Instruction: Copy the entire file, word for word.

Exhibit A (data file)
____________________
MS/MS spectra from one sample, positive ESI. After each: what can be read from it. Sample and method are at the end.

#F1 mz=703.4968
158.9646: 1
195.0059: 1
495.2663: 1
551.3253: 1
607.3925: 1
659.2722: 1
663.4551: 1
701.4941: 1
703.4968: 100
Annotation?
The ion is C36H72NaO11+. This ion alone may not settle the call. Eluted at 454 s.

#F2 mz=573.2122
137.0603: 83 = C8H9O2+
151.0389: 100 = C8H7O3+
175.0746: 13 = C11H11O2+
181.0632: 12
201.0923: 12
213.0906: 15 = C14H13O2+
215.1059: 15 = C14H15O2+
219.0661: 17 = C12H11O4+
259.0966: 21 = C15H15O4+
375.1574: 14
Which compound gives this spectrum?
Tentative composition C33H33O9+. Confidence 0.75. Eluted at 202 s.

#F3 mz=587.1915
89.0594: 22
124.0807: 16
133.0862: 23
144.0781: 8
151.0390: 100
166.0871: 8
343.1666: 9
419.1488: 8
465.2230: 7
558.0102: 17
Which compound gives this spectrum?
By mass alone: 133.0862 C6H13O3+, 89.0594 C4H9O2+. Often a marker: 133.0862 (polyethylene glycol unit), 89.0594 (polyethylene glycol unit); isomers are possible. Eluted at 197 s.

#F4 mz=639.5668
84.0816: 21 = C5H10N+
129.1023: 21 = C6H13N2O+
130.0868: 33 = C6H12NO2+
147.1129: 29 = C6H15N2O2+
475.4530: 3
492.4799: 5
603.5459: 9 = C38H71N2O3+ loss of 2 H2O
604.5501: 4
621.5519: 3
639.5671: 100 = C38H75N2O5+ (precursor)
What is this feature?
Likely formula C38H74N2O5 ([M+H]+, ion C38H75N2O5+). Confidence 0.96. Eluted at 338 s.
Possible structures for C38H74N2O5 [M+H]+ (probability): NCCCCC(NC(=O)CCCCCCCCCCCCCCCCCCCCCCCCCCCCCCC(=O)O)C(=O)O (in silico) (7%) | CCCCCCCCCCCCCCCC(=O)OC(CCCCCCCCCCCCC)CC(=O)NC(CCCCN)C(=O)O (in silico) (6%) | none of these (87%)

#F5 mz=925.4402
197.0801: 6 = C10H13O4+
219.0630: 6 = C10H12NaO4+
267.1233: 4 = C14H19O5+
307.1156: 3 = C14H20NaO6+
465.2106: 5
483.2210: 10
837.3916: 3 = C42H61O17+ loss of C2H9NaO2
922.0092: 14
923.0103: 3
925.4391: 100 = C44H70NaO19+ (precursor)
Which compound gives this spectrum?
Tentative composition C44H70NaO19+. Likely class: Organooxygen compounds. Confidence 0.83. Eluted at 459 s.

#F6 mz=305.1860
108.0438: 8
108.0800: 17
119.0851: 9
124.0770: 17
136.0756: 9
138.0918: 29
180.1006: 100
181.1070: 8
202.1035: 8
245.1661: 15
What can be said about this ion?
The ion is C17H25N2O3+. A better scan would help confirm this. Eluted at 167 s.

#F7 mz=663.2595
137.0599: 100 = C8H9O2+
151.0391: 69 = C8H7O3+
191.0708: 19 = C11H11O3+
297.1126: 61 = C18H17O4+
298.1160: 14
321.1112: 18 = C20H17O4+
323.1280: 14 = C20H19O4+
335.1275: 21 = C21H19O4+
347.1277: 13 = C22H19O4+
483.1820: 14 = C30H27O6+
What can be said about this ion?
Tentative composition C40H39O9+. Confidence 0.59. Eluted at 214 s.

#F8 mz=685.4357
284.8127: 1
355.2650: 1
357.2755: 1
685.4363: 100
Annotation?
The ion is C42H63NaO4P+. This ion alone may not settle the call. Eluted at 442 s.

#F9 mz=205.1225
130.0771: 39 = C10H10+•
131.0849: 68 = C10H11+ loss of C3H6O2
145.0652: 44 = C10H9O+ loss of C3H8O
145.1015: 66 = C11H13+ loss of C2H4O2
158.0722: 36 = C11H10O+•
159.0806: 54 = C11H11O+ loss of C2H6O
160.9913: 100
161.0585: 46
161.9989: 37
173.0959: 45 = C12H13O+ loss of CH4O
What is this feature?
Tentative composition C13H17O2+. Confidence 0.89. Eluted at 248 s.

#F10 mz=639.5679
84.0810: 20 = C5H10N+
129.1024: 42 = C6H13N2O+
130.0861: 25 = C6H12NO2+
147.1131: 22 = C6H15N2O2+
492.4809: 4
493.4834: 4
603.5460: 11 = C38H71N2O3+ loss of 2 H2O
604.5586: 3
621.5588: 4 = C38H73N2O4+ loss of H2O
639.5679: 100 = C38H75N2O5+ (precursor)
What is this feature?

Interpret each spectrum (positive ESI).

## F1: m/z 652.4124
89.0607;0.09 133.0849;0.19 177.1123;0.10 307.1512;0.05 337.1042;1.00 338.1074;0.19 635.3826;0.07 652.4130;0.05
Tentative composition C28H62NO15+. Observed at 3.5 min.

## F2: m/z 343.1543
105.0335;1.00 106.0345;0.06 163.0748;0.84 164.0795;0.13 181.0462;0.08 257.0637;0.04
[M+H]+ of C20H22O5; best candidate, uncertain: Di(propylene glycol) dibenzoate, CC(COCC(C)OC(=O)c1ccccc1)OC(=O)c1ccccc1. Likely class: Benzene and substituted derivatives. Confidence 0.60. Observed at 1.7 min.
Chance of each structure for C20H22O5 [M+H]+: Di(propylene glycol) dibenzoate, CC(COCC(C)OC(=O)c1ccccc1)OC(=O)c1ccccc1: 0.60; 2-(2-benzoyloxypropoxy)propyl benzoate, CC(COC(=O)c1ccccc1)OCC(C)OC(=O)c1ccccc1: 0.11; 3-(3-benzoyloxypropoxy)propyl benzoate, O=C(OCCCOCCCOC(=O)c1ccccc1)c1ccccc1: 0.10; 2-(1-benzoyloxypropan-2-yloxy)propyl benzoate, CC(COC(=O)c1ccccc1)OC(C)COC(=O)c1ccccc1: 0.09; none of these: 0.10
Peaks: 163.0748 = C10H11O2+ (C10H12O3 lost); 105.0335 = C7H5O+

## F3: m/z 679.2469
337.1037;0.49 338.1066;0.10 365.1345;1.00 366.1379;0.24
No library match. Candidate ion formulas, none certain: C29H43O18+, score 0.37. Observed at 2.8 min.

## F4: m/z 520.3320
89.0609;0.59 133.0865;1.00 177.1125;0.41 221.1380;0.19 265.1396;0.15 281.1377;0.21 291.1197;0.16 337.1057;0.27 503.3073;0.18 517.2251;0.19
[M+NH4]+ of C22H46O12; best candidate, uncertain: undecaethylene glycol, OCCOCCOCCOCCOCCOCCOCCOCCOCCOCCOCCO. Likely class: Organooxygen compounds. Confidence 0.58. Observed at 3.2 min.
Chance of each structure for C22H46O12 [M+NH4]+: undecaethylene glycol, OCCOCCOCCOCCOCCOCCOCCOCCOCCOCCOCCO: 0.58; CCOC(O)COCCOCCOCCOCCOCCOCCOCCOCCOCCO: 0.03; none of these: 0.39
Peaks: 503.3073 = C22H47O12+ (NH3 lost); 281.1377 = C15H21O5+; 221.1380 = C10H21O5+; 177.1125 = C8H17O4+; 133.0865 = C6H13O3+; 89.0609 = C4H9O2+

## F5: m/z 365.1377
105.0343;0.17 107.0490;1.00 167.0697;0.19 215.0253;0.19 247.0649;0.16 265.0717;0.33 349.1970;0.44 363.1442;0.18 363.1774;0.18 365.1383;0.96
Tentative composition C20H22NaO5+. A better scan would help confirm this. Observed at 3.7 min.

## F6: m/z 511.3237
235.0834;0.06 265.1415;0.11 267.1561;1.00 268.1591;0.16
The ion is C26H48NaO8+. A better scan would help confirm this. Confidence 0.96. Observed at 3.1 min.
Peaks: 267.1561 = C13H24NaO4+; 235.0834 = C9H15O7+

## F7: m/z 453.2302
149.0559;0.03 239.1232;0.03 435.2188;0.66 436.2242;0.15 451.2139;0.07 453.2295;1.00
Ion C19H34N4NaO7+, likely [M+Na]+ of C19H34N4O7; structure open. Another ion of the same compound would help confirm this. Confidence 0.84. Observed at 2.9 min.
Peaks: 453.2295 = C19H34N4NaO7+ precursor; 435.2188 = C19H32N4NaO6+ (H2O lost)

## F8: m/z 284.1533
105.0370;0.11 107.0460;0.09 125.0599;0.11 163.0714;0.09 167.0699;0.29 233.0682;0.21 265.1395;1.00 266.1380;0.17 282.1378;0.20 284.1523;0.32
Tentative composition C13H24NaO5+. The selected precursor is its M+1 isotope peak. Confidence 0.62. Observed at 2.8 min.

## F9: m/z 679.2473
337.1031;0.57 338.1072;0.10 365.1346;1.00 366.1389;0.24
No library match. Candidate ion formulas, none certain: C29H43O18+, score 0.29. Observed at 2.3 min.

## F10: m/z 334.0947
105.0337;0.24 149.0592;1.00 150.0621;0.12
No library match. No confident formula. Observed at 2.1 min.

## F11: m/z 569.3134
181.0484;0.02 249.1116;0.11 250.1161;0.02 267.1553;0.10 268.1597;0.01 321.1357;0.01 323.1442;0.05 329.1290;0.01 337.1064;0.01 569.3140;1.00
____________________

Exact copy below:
MS/MS spectra from one sample, positive ESI. After each: what can be read from it. Sample and method are at the end.

#F1 mz=703.4968
158.9646: 1
195.0059: 1
495.2663: 1
551.3253: 1
607.3925: 1
659.2722: 1
663.4551: 1
701.4941: 1
703.4968: 100
Annotation?
The ion is C36H72NaO11+. This ion alone may not settle the call. Eluted at 454 s.

#F2 mz=573.2122
137.0603: 83 = C8H9O2+
151.0389: 100 = C8H7O3+
175.0746: 13 = C11H11O2+
181.0632: 12
201.0923: 12
213.0906: 15 = C14H13O2+
215.1059: 15 = C14H15O2+
219.0661: 17 = C12H11O4+
259.0966: 21 = C15H15O4+
375.1574: 14
Which compound gives this spectrum?
Tentative composition C33H33O9+. Confidence 0.75. Eluted at 202 s.

#F3 mz=587.1915
89.0594: 22
124.0807: 16
133.0862: 23
144.0781: 8
151.0390: 100
166.0871: 8
343.1666: 9
419.1488: 8
465.2230: 7
558.0102: 17
Which compound gives this spectrum?
By mass alone: 133.0862 C6H13O3+, 89.0594 C4H9O2+. Often a marker: 133.0862 (polyethylene glycol unit), 89.0594 (polyethylene glycol unit); isomers are possible. Eluted at 197 s.

#F4 mz=639.5668
84.0816: 21 = C5H10N+
129.1023: 21 = C6H13N2O+
130.0868: 33 = C6H12NO2+
147.1129: 29 = C6H15N2O2+
475.4530: 3
492.4799: 5
603.5459: 9 = C38H71N2O3+ loss of 2 H2O
604.5501: 4
621.5519: 3
639.5671: 100 = C38H75N2O5+ (precursor)
What is this feature?
Likely formula C38H74N2O5 ([M+H]+, ion C38H75N2O5+). Confidence 0.96. Eluted at 338 s.
Possible structures for C38H74N2O5 [M+H]+ (probability): NCCCCC(NC(=O)CCCCCCCCCCCCCCCCCCCCCCCCCCCCCCC(=O)O)C(=O)O (in silico) (7%) | CCCCCCCCCCCCCCCC(=O)OC(CCCCCCCCCCCCC)CC(=O)NC(CCCCN)C(=O)O (in silico) (6%) | none of these (87%)

#F5 mz=925.4402
197.0801: 6 = C10H13O4+
219.0630: 6 = C10H12NaO4+
267.1233: 4 = C14H19O5+
307.1156: 3 = C14H20NaO6+
465.2106: 5
483.2210: 10
837.3916: 3 = C42H61O17+ loss of C2H9NaO2
922.0092: 14
923.0103: 3
925.4391: 100 = C44H70NaO19+ (precursor)
Which compound gives this spectrum?
Tentative composition C44H70NaO19+. Likely class: Organooxygen compounds. Confidence 0.83. Eluted at 459 s.

#F6 mz=305.1860
108.0438: 8
108.0800: 17
119.0851: 9
124.0770: 17
136.0756: 9
138.0918: 29
180.1006: 100
181.1070: 8
202.1035: 8
245.1661: 15
What can be said about this ion?
The ion is C17H25N2O3+. A better scan would help confirm this. Eluted at 167 s.

#F7 mz=663.2595
137.0599: 100 = C8H9O2+
151.0391: 69 = C8H7O3+
191.0708: 19 = C11H11O3+
297.1126: 61 = C18H17O4+
298.1160: 14
321.1112: 18 = C20H17O4+
323.1280: 14 = C20H19O4+
335.1275: 21 = C21H19O4+
347.1277: 13 = C22H19O4+
483.1820: 14 = C30H27O6+
What can be said about this ion?
Tentative composition C40H39O9+. Confidence 0.59. Eluted at 214 s.

#F8 mz=685.4357
284.8127: 1
355.2650: 1
357.2755: 1
685.4363: 100
Annotation?
The ion is C42H63NaO4P+. This ion alone may not settle the call. Eluted at 442 s.

#F9 mz=205.1225
130.0771: 39 = C10H10+•
131.0849: 68 = C10H11+ loss of C3H6O2
145.0652: 44 = C10H9O+ loss of C3H8O
145.1015: 66 = C11H13+ loss of C2H4O2
158.0722: 36 = C11H10O+•
159.0806: 54 = C11H11O+ loss of C2H6O
160.9913: 100
161.0585: 46
161.9989: 37
173.0959: 45 = C12H13O+ loss of CH4O
What is this feature?
Tentative composition C13H17O2+. Confidence 0.89. Eluted at 248 s.

#F10 mz=639.5679
84.0810: 20 = C5H10N+
129.1024: 42 = C6H13N2O+
130.0861: 25 = C6H12NO2+
147.1131: 22 = C6H15N2O2+
492.4809: 4
493.4834: 4
603.5460: 11 = C38H71N2O3+ loss of 2 H2O
604.5586: 3
621.5588: 4 = C38H73N2O4+ loss of H2O
639.5679: 100 = C38H75N2O5+ (precursor)
What is this feature?

Interpret each spectrum (positive ESI).

## F1: m/z 652.4124
89.0607;0.09 133.0849;0.19 177.1123;0.10 307.1512;0.05 337.1042;1.00 338.1074;0.19 635.3826;0.07 652.4130;0.05
Tentative composition C28H62NO15+. Observed at 3.5 min.

## F2: m/z 343.1543
105.0335;1.00 106.0345;0.06 163.0748;0.84 164.0795;0.13 181.0462;0.08 257.0637;0.04
[M+H]+ of C20H22O5; best candidate, uncertain: Di(propylene glycol) dibenzoate, CC(COCC(C)OC(=O)c1ccccc1)OC(=O)c1ccccc1. Likely class: Benzene and substituted derivatives. Confidence 0.60. Observed at 1.7 min.
Chance of each structure for C20H22O5 [M+H]+: Di(propylene glycol) dibenzoate, CC(COCC(C)OC(=O)c1ccccc1)OC(=O)c1ccccc1: 0.60; 2-(2-benzoyloxypropoxy)propyl benzoate, CC(COC(=O)c1ccccc1)OCC(C)OC(=O)c1ccccc1: 0.11; 3-(3-benzoyloxypropoxy)propyl benzoate, O=C(OCCCOCCCOC(=O)c1ccccc1)c1ccccc1: 0.10; 2-(1-benzoyloxypropan-2-yloxy)propyl benzoate, CC(COC(=O)c1ccccc1)OC(C)COC(=O)c1ccccc1: 0.09; none of these: 0.10
Peaks: 163.0748 = C10H11O2+ (C10H12O3 lost); 105.0335 = C7H5O+

## F3: m/z 679.2469
337.1037;0.49 338.1066;0.10 365.1345;1.00 366.1379;0.24
No library match. Candidate ion formulas, none certain: C29H43O18+, score 0.37. Observed at 2.8 min.

## F4: m/z 520.3320
89.0609;0.59 133.0865;1.00 177.1125;0.41 221.1380;0.19 265.1396;0.15 281.1377;0.21 291.1197;0.16 337.1057;0.27 503.3073;0.18 517.2251;0.19
[M+NH4]+ of C22H46O12; best candidate, uncertain: undecaethylene glycol, OCCOCCOCCOCCOCCOCCOCCOCCOCCOCCOCCO. Likely class: Organooxygen compounds. Confidence 0.58. Observed at 3.2 min.
Chance of each structure for C22H46O12 [M+NH4]+: undecaethylene glycol, OCCOCCOCCOCCOCCOCCOCCOCCOCCOCCOCCO: 0.58; CCOC(O)COCCOCCOCCOCCOCCOCCOCCOCCOCCO: 0.03; none of these: 0.39
Peaks: 503.3073 = C22H47O12+ (NH3 lost); 281.1377 = C15H21O5+; 221.1380 = C10H21O5+; 177.1125 = C8H17O4+; 133.0865 = C6H13O3+; 89.0609 = C4H9O2+

## F5: m/z 365.1377
105.0343;0.17 107.0490;1.00 167.0697;0.19 215.0253;0.19 247.0649;0.16 265.0717;0.33 349.1970;0.44 363.1442;0.18 363.1774;0.18 365.1383;0.96
Tentative composition C20H22NaO5+. A better scan would help confirm this. Observed at 3.7 min.

## F6: m/z 511.3237
235.0834;0.06 265.1415;0.11 267.1561;1.00 268.1591;0.16
The ion is C26H48NaO8+. A better scan would help confirm this. Confidence 0.96. Observed at 3.1 min.
Peaks: 267.1561 = C13H24NaO4+; 235.0834 = C9H15O7+

## F7: m/z 453.2302
149.0559;0.03 239.1232;0.03 435.2188;0.66 436.2242;0.15 451.2139;0.07 453.2295;1.00
Ion C19H34N4NaO7+, likely [M+Na]+ of C19H34N4O7; structure open. Another ion of the same compound would help confirm this. Confidence 0.84. Observed at 2.9 min.
Peaks: 453.2295 = C19H34N4NaO7+ precursor; 435.2188 = C19H32N4NaO6+ (H2O lost)

## F8: m/z 284.1533
105.0370;0.11 107.0460;0.09 125.0599;0.11 163.0714;0.09 167.0699;0.29 233.0682;0.21 265.1395;1.00 266.1380;0.17 282.1378;0.20 284.1523;0.32
Tentative composition C13H24NaO5+. The selected precursor is its M+1 isotope peak. Confidence 0.62. Observed at 2.8 min.

## F9: m/z 679.2473
337.1031;0.57 338.1072;0.10 365.1346;1.00 366.1389;0.24
No library match. Candidate ion formulas, none certain: C29H43O18+, score 0.29. Observed at 2.3 min.

## F10: m/z 334.0947
105.0337;0.24 149.0592;1.00 150.0621;0.12
No library match. No confident formula. Observed at 2.1 min.

## F11: m/z 569.3134
181.0484;0.02 249.1116;0.11 250.1161;0.02 267.1553;0.10 268.1597;0.01 321.1357;0.01 323.1442;0.05 329.1290;0.01 337.1064;0.01 569.3140;1.00